I couldn’t help but feel sympathetic for manager Terry Collins who blamed himself for following his “heart” and not his “gut” in sticking with Matt Harvey in the ninth inning of Game 5. To me, it brought to mind the story of the seventh game of the 1964 World Series when Bob Gibson was allowed to finish the game even after surrendering two solo homeruns in the ninth inning. When asked after the game why he stuck with Gibson, his manager Johnny Keane famously said that he “had a committment” to Gibson’s heart. Of course, Gibson had a four run lead entering the ninth inning and was a much more seasoned pitcher than Harvey, who pitched great but also had a smaller margin for error.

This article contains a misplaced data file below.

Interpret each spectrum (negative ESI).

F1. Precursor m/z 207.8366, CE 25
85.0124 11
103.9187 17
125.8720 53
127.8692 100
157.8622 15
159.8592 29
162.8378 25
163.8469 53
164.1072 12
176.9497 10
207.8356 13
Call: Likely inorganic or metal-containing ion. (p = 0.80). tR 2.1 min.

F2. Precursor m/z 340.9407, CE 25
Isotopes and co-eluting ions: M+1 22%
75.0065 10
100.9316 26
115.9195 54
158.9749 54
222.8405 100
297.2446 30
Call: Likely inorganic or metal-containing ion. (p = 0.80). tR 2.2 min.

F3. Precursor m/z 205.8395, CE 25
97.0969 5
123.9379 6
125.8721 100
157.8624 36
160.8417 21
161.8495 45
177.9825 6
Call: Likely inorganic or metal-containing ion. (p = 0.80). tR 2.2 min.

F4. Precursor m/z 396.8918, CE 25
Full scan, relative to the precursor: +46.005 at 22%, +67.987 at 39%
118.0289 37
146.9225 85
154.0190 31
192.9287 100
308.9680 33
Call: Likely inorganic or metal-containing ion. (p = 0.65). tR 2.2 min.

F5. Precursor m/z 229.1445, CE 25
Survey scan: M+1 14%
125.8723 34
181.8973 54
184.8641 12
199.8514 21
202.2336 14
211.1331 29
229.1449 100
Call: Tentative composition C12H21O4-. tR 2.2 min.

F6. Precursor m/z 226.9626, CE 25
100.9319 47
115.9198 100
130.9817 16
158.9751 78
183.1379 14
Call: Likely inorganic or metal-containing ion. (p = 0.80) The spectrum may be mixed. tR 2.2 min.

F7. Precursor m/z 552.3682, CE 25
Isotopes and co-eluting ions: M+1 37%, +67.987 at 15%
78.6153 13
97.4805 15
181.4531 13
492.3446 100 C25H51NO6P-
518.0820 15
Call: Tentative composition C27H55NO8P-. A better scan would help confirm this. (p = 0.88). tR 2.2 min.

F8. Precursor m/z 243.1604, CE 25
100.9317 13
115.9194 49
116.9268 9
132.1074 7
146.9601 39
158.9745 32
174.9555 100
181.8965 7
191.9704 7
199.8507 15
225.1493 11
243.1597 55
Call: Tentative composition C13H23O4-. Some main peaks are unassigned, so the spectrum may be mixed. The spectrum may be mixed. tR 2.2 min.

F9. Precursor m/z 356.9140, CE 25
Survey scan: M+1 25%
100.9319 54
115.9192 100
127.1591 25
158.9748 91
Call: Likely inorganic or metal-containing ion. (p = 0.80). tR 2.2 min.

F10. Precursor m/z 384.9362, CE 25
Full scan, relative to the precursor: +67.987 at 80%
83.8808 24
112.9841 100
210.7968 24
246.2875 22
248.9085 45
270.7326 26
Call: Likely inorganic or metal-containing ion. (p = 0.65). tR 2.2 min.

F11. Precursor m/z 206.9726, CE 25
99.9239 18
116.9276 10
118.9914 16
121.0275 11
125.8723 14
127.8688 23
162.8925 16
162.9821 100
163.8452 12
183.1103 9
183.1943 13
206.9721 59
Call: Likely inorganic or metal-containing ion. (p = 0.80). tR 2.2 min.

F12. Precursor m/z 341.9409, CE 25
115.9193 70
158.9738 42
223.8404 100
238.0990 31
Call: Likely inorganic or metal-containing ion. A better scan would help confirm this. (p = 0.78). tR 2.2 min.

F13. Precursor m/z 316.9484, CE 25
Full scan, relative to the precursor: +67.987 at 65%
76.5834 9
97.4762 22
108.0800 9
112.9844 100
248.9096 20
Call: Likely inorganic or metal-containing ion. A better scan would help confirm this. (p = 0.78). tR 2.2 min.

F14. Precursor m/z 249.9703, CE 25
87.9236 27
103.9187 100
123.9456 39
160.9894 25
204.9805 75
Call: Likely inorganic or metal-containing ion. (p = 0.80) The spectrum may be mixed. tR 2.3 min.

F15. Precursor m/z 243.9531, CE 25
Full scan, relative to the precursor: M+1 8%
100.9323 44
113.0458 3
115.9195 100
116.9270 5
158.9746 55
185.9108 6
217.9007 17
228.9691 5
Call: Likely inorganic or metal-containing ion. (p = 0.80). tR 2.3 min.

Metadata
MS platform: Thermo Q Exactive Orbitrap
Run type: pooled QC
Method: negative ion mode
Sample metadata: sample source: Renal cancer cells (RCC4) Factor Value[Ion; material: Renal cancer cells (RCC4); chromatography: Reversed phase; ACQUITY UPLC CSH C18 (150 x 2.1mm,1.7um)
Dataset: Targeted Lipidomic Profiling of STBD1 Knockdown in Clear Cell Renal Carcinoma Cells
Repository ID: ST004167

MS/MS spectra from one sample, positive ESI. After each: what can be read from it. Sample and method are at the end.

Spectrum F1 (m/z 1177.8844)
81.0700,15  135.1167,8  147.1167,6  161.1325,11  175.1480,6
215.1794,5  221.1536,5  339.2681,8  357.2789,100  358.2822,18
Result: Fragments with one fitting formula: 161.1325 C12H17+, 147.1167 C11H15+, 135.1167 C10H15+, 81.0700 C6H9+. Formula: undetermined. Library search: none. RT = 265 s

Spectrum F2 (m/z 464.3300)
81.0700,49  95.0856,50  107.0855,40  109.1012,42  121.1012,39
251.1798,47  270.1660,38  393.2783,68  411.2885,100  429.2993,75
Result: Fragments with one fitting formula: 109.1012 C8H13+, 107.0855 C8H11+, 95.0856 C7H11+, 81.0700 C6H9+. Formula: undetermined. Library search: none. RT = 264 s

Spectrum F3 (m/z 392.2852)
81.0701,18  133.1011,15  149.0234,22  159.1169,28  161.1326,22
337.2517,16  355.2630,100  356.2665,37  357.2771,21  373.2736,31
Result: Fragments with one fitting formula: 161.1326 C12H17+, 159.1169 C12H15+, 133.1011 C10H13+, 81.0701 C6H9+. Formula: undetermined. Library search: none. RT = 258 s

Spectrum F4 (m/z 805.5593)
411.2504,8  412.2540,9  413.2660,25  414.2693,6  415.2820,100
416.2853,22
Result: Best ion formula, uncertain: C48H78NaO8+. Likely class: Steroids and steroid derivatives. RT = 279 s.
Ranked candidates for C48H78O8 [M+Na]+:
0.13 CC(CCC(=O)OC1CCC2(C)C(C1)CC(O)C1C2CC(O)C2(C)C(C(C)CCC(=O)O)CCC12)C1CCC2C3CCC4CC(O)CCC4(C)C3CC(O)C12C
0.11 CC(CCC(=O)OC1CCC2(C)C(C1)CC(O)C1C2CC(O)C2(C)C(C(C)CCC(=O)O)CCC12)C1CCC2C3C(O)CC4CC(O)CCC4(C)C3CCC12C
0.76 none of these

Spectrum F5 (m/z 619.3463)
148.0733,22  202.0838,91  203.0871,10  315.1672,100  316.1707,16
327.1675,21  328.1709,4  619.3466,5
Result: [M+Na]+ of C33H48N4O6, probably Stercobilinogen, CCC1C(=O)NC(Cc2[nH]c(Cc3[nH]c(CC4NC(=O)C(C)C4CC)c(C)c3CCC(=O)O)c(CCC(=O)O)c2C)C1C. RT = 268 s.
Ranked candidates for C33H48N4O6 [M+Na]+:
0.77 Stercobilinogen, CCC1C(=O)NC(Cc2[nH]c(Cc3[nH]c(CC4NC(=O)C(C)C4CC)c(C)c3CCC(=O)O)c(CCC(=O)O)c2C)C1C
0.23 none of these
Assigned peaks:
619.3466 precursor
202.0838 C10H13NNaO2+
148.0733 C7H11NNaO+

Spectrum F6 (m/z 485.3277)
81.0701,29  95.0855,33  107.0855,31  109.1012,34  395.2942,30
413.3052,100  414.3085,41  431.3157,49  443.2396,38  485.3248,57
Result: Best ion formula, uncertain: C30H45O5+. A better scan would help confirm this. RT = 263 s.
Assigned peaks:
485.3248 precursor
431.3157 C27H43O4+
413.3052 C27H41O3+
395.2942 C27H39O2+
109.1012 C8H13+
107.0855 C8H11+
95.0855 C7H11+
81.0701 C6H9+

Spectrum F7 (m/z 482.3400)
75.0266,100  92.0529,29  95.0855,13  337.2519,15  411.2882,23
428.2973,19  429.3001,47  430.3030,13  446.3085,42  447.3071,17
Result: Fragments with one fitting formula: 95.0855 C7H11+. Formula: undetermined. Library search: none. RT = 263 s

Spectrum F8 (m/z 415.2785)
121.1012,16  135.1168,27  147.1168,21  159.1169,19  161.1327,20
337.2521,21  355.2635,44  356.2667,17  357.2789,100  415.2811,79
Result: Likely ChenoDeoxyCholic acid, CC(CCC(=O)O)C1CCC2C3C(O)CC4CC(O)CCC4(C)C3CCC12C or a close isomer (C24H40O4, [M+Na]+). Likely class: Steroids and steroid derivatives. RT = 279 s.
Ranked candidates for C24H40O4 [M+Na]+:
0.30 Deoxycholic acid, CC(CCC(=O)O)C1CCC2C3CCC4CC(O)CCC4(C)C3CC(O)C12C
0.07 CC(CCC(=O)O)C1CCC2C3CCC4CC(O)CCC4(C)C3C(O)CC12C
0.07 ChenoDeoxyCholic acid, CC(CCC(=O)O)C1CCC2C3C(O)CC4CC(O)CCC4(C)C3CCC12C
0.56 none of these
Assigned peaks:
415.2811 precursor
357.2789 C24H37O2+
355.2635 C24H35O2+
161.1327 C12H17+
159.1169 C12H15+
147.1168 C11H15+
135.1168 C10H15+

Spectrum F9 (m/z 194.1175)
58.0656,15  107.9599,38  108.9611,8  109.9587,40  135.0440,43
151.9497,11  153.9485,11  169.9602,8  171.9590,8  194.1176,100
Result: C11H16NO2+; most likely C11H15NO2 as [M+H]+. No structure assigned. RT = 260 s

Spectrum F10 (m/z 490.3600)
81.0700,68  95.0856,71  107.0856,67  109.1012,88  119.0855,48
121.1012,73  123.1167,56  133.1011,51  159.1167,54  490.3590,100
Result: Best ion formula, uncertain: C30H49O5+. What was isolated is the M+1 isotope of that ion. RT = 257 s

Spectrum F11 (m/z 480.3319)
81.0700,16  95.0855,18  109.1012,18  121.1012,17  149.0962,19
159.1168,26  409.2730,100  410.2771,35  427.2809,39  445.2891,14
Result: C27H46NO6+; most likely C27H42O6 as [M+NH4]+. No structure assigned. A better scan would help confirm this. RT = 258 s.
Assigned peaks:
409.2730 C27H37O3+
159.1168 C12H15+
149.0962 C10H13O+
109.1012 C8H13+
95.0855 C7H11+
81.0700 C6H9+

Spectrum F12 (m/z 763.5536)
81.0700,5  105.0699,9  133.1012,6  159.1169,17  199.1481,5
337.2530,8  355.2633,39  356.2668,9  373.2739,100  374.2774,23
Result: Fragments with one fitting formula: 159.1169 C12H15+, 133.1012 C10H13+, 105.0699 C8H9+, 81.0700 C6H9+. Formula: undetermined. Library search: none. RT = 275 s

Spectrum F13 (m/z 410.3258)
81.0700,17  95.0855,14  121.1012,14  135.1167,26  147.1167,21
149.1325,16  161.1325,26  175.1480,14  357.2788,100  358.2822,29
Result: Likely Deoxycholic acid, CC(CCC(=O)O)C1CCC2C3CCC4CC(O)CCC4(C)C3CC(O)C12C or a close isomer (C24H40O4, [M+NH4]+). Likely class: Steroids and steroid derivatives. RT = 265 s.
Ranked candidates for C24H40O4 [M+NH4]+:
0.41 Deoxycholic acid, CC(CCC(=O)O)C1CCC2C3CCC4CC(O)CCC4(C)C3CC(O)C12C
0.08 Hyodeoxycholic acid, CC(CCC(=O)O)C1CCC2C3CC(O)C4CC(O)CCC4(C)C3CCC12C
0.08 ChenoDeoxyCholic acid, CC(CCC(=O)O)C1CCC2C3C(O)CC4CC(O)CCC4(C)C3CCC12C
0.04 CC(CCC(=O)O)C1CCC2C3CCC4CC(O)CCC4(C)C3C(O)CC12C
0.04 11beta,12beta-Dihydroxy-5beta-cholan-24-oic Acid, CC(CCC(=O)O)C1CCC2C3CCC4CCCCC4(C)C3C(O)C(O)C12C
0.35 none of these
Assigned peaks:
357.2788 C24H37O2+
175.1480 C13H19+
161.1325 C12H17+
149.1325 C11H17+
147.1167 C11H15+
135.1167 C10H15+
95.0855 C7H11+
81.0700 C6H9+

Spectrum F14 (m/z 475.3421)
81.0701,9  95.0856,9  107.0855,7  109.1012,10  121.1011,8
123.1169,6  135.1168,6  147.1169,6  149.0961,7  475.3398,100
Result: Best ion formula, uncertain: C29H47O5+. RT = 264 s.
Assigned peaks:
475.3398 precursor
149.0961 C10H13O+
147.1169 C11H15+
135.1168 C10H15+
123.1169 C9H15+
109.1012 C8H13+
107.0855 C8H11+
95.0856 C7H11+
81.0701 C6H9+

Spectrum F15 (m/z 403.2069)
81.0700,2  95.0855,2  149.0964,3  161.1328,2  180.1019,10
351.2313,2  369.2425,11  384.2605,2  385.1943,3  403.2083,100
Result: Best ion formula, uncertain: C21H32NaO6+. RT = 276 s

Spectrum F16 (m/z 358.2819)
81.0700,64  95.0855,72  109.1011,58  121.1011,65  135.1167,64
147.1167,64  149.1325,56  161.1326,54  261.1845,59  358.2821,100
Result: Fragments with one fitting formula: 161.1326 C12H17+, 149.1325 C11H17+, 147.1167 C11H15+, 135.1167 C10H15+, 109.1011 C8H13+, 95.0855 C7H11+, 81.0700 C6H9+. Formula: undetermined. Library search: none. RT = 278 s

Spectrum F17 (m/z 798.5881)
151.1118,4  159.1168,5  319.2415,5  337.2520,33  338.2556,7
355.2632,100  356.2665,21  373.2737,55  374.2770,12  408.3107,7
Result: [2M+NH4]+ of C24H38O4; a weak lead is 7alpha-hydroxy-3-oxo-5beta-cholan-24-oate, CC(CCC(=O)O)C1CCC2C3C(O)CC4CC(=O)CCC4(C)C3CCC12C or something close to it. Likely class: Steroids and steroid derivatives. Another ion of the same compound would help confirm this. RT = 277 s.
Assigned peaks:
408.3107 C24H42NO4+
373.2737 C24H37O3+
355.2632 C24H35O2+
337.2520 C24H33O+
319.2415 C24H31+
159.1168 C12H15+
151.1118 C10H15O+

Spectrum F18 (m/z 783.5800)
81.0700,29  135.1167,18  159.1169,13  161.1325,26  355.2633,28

For the Mets, this should be a learning experience for them. For instance, perhaps they could learn something from the Royals more opportunistic approach on offense, in contrast to the Mets, who seemingly were waiting for someone to hit homeruns that wouldn’t happen. Was it me, or did it seem like every time the Royals had a man on second with no outs, they moved him to third base on an out and then he came around to score?

From “Alright, Murphy!” to “Oh No, Murphy!”

Daniel Murphy of the Mets had had a storybook postseason as the veteran infielder hit homeruns in six consecutive postseason game as he powered the Mets to the World Series.

Whether it is the law of averages or the Royals advanced scouting, the Murph has cooled off in the World Series, batting a mere .176 through four games, and the closest he has come to hitting a homerun is watching David Wright hit one from the on-deck-circle in Game 3.